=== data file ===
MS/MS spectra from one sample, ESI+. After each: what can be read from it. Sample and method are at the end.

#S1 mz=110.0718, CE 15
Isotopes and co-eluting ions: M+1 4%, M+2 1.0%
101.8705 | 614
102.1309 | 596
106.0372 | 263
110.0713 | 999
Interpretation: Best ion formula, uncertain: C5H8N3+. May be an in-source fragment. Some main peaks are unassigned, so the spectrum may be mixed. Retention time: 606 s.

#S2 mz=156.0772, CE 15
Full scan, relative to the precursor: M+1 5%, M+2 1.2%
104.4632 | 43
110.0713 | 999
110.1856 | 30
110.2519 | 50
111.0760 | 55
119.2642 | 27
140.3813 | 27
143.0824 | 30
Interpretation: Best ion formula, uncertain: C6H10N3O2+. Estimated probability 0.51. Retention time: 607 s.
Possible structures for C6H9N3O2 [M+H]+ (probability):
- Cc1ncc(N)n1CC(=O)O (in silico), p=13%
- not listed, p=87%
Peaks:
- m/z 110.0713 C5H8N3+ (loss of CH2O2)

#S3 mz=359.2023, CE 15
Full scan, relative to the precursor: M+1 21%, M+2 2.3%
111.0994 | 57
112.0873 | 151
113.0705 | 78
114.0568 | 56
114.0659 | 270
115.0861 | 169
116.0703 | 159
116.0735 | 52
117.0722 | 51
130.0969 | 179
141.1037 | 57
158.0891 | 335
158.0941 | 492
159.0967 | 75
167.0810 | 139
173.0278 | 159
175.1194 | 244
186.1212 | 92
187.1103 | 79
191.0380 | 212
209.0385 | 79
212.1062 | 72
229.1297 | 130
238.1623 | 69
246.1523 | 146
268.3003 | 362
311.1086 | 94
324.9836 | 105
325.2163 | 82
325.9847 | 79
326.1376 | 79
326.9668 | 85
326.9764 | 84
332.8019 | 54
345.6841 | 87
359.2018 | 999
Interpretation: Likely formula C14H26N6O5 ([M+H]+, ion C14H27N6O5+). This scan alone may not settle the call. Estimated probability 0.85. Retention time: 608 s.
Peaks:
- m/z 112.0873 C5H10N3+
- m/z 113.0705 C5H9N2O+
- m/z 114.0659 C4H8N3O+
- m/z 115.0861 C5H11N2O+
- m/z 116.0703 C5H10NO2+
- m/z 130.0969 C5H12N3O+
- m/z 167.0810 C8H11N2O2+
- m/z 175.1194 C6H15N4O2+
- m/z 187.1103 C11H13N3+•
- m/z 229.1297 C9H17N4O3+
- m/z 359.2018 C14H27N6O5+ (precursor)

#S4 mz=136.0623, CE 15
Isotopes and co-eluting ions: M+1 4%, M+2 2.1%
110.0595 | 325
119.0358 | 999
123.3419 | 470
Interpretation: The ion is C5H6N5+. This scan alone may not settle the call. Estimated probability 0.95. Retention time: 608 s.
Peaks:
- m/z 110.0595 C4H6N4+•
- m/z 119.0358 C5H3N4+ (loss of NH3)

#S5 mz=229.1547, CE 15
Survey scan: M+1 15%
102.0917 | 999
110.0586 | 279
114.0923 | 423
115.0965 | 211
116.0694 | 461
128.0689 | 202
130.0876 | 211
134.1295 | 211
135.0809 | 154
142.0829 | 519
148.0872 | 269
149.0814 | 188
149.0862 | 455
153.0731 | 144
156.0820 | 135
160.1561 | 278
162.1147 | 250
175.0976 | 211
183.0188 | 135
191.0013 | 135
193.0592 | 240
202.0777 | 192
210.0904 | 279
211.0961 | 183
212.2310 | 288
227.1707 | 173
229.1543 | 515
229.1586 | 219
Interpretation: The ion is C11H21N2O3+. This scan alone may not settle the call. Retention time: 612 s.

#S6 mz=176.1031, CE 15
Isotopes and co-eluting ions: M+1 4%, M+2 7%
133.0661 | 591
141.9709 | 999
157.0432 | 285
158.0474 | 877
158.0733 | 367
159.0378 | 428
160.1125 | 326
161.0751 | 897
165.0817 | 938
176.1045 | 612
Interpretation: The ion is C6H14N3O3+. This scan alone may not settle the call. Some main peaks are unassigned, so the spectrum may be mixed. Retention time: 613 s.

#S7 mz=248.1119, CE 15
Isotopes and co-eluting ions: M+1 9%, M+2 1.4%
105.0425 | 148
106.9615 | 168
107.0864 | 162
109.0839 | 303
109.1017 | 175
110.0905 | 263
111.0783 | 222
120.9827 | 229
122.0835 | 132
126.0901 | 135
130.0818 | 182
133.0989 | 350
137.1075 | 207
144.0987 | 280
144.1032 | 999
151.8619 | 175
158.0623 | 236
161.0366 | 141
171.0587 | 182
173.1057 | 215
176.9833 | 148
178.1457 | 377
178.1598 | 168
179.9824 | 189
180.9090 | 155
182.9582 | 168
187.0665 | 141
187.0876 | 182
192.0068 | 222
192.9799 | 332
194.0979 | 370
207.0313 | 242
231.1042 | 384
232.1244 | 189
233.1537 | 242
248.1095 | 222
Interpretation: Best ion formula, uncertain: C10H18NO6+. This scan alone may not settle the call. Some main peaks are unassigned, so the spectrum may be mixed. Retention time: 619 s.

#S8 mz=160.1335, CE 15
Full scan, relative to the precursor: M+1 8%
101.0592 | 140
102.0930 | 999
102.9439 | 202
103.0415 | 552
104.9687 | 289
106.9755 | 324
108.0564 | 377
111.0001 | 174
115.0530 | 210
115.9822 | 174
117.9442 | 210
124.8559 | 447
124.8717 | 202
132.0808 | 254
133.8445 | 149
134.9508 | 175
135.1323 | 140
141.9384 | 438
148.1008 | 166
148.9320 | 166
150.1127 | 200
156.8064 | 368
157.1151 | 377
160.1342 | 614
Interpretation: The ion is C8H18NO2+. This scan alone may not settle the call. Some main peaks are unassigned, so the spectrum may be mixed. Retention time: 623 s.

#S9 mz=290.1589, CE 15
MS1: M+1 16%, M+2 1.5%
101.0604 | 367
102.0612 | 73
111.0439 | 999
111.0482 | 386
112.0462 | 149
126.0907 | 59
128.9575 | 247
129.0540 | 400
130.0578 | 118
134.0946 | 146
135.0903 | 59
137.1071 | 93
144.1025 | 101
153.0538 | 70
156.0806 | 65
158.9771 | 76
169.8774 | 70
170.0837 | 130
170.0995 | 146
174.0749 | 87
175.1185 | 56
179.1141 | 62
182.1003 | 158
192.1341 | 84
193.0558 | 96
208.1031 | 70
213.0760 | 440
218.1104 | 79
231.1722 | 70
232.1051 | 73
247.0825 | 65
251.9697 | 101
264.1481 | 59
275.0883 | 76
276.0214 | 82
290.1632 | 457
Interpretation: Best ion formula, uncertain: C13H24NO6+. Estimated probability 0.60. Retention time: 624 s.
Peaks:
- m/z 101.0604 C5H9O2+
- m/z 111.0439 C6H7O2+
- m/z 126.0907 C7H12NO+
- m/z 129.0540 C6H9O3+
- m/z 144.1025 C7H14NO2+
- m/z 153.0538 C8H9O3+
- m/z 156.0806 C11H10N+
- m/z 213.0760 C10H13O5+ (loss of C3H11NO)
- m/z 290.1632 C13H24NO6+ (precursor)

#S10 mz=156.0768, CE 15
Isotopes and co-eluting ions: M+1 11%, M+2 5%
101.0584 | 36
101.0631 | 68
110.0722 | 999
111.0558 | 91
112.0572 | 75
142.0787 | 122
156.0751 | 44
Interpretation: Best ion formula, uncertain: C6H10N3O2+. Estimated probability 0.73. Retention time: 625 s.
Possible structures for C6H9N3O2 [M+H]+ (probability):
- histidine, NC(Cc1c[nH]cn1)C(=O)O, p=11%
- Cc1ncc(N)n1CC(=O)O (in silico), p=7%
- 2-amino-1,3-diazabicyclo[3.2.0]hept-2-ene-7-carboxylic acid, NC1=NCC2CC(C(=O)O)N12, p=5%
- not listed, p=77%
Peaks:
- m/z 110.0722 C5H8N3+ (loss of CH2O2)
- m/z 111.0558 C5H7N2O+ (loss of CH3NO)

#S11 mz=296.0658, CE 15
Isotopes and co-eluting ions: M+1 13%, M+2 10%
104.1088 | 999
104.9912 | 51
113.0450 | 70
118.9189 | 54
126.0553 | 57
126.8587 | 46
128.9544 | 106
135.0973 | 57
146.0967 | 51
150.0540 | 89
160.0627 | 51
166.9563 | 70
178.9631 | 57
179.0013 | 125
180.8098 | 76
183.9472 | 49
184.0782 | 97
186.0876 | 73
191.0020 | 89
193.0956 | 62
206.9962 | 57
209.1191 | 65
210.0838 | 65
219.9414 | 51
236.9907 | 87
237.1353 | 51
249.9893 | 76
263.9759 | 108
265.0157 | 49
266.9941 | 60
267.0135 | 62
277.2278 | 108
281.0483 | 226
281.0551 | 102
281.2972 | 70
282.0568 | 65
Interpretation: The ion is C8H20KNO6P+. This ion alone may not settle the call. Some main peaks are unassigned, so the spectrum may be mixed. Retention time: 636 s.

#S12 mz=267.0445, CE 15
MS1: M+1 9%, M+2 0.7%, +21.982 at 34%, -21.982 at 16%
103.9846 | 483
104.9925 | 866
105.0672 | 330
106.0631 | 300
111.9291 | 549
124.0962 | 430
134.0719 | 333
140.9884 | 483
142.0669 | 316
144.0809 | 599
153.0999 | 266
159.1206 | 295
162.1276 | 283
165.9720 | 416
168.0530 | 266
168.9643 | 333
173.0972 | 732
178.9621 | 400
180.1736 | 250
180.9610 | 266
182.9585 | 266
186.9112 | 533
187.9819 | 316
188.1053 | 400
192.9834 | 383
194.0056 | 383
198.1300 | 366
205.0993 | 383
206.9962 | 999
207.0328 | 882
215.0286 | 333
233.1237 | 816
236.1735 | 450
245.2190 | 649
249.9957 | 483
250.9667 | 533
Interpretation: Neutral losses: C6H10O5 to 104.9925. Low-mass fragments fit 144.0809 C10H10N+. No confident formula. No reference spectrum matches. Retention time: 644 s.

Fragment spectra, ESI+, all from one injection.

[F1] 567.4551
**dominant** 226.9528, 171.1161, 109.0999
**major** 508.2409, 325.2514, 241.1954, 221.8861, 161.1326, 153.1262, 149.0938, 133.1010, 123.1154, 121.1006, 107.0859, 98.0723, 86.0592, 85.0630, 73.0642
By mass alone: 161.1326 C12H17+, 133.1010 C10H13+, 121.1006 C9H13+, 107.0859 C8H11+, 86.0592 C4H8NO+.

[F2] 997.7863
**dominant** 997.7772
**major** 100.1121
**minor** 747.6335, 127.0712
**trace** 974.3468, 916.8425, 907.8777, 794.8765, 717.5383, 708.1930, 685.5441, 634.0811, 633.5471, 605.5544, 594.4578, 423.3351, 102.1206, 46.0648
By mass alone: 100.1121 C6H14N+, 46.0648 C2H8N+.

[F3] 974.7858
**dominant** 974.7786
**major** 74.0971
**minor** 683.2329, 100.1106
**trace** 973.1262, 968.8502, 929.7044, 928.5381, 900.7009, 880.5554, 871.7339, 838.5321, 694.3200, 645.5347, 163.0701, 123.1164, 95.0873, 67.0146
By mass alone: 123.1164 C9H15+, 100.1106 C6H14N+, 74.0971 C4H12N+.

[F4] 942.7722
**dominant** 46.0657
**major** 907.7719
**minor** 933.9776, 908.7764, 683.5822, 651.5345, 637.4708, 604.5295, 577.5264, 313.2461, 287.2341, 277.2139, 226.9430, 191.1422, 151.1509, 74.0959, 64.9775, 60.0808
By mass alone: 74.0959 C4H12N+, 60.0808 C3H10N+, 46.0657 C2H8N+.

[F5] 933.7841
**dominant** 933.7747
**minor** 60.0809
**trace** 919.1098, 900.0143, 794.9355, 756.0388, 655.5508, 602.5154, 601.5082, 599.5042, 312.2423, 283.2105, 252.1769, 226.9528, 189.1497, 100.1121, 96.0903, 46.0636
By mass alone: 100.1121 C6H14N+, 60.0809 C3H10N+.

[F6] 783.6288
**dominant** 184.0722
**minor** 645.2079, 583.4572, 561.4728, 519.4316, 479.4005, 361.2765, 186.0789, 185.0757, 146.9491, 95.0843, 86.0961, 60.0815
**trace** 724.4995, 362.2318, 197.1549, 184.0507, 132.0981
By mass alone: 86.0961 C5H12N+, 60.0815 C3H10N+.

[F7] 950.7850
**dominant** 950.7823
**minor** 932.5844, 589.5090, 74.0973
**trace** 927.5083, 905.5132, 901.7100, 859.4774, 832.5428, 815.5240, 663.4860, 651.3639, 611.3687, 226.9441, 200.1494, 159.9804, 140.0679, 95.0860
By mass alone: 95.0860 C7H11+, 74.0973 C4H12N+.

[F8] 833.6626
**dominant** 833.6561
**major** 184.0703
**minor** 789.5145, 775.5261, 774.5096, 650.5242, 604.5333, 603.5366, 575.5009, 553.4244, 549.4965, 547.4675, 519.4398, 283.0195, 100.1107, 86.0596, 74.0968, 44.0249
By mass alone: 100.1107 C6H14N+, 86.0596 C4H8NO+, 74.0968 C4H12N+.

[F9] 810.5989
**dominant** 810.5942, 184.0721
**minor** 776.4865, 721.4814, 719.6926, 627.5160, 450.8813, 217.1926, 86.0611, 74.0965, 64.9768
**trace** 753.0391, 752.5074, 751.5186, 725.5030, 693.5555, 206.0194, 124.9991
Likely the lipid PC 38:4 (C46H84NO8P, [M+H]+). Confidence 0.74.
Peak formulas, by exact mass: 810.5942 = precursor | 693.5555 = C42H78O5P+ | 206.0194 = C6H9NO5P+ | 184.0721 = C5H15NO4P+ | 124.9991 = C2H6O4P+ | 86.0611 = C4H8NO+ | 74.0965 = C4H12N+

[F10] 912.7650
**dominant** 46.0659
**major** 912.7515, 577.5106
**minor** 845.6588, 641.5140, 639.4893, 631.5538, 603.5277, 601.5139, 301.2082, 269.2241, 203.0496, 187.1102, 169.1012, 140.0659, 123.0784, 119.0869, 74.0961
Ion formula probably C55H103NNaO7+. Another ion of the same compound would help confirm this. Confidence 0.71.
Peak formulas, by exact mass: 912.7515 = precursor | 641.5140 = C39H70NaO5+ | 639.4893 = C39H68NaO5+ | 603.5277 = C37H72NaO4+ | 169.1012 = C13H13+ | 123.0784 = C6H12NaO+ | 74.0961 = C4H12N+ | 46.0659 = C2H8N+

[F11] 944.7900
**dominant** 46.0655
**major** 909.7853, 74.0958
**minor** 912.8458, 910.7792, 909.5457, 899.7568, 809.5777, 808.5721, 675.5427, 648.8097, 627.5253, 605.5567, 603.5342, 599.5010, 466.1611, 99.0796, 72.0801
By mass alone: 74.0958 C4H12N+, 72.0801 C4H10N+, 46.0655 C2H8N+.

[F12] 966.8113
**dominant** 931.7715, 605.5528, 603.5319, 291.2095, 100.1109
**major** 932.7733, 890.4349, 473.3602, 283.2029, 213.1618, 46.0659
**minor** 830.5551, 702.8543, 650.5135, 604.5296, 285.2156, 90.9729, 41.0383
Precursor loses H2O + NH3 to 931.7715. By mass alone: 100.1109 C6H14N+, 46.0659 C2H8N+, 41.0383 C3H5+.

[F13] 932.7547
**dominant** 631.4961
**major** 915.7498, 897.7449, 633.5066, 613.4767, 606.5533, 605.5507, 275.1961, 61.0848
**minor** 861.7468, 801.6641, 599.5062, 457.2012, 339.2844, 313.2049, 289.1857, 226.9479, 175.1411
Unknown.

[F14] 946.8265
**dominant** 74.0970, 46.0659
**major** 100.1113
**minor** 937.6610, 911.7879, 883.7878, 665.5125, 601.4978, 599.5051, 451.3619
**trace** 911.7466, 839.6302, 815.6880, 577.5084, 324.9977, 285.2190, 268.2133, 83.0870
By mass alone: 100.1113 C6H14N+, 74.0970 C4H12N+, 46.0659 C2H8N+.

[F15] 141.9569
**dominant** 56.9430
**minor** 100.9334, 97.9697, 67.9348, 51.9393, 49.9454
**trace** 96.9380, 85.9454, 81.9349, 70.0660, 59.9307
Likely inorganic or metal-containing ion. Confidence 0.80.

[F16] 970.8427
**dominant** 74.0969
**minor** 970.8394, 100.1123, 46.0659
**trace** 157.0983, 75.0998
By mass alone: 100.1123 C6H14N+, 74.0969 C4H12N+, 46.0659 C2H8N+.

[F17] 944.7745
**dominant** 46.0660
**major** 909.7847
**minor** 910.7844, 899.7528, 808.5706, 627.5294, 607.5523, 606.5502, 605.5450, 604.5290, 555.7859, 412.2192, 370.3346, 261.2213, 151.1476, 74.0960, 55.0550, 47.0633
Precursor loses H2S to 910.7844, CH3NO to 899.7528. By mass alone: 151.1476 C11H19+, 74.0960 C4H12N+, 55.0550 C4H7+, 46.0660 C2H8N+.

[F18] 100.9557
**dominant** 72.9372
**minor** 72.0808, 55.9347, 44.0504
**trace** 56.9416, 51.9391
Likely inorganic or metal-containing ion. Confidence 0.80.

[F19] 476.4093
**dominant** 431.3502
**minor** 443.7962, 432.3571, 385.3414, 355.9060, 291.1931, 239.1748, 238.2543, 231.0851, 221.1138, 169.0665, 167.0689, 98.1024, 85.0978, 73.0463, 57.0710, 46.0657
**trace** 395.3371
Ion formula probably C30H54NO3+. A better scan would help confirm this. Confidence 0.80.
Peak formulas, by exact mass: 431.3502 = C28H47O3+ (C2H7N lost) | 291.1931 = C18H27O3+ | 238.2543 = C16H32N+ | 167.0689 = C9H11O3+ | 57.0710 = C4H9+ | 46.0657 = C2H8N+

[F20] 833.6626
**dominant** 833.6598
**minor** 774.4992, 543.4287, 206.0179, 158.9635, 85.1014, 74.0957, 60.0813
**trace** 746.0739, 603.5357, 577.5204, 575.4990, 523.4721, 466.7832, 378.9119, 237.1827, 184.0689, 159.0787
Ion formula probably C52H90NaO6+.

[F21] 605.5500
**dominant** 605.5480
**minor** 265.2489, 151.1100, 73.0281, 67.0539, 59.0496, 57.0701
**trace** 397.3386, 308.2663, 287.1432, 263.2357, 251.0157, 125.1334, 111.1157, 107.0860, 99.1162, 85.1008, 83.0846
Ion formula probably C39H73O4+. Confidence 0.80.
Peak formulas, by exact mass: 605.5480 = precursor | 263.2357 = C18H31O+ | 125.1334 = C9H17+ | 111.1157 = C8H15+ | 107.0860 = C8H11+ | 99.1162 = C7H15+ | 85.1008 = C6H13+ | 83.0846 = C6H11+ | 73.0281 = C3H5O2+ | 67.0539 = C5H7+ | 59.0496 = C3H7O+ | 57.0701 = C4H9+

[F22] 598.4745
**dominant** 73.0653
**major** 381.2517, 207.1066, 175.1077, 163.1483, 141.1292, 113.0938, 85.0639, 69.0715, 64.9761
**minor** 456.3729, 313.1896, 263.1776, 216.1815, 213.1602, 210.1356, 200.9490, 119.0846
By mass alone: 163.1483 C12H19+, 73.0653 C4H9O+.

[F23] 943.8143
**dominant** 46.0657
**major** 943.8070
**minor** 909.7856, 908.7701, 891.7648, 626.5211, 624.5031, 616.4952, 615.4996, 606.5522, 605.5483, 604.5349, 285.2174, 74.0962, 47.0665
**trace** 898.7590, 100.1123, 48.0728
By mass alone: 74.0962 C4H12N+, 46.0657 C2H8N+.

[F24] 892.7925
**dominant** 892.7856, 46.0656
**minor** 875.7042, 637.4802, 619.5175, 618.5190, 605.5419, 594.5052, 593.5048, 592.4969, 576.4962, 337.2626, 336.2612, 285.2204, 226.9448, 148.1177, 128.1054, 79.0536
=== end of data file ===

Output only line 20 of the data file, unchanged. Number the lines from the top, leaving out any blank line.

Possible structures for C6H9N3O2 [M+H]+ (probability):